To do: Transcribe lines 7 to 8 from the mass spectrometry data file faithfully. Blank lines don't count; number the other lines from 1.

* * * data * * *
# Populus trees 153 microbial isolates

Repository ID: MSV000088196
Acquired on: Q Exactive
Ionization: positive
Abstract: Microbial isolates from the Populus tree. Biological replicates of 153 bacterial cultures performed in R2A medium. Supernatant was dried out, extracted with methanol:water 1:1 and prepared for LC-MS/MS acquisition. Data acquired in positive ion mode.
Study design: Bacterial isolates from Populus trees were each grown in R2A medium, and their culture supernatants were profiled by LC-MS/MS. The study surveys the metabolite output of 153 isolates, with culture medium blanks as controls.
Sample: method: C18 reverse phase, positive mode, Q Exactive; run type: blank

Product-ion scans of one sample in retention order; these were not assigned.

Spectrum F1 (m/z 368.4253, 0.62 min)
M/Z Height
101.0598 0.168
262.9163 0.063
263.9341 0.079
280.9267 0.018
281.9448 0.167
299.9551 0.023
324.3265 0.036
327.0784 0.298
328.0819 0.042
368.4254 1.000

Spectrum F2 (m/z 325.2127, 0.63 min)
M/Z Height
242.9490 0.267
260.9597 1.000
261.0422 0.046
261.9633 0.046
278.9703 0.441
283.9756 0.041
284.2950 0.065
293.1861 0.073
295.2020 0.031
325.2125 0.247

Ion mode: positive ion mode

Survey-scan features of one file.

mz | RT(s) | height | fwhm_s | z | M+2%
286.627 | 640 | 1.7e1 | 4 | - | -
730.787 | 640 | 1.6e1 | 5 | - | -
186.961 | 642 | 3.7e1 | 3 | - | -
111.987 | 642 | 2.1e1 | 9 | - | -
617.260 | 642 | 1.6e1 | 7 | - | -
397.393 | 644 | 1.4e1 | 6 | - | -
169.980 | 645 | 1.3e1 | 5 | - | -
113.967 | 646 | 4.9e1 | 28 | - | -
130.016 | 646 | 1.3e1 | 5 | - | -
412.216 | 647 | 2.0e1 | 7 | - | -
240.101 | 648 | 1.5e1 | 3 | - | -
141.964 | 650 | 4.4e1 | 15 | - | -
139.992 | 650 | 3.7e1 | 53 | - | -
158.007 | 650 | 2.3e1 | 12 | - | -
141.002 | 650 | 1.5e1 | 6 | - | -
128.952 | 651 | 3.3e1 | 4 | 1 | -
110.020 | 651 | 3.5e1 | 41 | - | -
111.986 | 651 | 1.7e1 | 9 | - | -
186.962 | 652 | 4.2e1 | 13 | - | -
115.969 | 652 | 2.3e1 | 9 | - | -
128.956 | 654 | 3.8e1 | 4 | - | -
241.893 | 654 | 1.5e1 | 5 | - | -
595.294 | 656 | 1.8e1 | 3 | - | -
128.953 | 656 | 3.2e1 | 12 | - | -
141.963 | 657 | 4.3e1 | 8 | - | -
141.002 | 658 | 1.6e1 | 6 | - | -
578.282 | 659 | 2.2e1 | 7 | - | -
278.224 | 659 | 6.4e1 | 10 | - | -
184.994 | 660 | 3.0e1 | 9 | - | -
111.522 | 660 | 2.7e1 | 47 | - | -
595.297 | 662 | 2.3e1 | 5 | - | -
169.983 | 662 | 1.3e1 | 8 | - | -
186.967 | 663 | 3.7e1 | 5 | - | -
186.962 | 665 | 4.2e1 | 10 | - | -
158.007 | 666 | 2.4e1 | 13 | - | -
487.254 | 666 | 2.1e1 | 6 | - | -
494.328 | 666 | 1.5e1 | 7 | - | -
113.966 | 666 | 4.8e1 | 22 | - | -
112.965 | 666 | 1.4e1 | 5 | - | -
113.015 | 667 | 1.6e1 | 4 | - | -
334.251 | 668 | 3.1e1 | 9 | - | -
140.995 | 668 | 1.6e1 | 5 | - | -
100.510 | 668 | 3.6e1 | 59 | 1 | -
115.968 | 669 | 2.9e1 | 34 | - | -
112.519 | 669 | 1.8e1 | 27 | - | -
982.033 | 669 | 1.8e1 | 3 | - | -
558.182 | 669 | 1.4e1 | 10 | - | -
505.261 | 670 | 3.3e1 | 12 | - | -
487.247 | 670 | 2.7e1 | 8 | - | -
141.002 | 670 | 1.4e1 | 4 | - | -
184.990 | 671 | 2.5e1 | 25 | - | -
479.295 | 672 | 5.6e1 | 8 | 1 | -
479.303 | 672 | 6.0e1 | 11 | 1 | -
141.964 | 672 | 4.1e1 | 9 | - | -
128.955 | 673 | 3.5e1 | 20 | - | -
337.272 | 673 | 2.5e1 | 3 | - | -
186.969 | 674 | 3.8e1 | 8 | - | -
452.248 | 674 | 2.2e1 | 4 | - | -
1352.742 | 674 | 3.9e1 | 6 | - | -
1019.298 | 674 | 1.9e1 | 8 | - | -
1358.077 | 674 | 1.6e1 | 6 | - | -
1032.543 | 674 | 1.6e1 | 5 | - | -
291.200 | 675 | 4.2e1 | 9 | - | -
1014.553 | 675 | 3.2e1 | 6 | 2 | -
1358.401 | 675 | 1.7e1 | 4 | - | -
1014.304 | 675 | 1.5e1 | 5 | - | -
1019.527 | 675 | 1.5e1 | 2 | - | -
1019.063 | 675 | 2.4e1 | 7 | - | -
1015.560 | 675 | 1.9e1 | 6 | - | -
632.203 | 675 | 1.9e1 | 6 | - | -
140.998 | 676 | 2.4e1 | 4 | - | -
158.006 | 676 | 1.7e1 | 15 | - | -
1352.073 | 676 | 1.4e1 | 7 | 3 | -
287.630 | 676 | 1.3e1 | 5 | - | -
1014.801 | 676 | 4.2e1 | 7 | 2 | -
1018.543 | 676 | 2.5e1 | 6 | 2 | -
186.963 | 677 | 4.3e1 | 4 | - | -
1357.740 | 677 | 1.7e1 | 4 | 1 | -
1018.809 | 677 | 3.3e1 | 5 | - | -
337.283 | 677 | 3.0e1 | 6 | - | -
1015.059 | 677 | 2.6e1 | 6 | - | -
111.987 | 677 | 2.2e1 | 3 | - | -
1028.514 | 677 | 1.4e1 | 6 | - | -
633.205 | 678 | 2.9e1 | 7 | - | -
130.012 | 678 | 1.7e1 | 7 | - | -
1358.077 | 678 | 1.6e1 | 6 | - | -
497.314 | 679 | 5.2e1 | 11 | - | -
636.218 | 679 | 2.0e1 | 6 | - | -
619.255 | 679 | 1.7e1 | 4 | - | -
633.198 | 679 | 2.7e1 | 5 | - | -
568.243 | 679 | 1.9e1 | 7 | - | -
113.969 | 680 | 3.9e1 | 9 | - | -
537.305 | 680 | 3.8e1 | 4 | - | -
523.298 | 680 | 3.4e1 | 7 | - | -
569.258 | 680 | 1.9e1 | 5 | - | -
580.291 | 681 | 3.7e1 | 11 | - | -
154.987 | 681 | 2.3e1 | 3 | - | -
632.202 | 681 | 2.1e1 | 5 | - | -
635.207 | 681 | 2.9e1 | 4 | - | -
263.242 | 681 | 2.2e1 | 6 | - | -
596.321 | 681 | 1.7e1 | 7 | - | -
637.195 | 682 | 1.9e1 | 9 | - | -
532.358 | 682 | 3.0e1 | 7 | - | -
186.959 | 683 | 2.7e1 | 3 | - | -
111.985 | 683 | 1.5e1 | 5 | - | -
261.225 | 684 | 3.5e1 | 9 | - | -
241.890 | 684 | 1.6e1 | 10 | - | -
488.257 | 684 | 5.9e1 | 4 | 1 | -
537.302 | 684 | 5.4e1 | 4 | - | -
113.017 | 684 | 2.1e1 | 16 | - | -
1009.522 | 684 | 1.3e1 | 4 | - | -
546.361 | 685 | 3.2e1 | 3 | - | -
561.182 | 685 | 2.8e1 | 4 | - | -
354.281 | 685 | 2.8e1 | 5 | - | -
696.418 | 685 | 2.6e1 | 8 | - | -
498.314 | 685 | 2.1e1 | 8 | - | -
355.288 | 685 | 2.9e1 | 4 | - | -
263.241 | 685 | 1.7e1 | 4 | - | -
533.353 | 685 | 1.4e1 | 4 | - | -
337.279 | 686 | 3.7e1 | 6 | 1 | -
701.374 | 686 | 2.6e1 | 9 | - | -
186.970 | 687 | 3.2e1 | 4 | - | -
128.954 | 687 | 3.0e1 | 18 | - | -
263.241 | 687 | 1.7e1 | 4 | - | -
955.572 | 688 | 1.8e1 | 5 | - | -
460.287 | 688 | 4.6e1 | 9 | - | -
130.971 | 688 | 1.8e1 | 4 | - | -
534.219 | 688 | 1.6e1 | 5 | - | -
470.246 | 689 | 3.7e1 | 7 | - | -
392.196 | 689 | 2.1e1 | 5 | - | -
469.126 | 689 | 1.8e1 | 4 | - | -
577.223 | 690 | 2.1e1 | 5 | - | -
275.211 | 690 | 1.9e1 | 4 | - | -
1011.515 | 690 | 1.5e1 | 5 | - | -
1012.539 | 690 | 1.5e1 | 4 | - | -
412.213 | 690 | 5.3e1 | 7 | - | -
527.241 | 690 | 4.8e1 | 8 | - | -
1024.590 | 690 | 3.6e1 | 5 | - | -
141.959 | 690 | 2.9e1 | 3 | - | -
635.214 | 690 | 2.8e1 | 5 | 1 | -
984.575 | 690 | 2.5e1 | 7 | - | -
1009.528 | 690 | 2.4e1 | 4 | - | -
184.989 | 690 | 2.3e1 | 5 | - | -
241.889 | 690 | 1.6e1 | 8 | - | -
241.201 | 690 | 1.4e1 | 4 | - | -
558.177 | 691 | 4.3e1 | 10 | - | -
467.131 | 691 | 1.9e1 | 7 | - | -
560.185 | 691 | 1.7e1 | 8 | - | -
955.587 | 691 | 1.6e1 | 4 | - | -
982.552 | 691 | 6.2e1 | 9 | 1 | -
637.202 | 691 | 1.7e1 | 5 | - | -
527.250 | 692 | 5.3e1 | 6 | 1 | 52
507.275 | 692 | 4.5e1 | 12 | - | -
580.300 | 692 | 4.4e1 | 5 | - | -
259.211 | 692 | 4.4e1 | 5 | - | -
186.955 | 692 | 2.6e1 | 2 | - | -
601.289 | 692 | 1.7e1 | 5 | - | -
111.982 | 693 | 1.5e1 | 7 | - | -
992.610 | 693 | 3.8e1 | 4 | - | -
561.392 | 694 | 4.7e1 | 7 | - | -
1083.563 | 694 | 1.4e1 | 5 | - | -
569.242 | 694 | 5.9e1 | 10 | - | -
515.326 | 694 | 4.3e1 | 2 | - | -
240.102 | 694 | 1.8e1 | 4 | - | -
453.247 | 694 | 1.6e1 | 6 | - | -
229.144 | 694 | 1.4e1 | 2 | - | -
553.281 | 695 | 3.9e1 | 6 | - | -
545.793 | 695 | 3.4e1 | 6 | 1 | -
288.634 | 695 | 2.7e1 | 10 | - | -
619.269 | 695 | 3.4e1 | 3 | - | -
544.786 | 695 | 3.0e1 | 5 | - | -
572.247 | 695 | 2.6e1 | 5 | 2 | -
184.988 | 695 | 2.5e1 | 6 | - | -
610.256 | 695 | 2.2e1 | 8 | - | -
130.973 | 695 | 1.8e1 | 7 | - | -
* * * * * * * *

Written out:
Sample: method: C18 reverse phase, positive mode, Q Exactive; run type: blank

Product-ion scans of one sample in retention order; these were not assigned.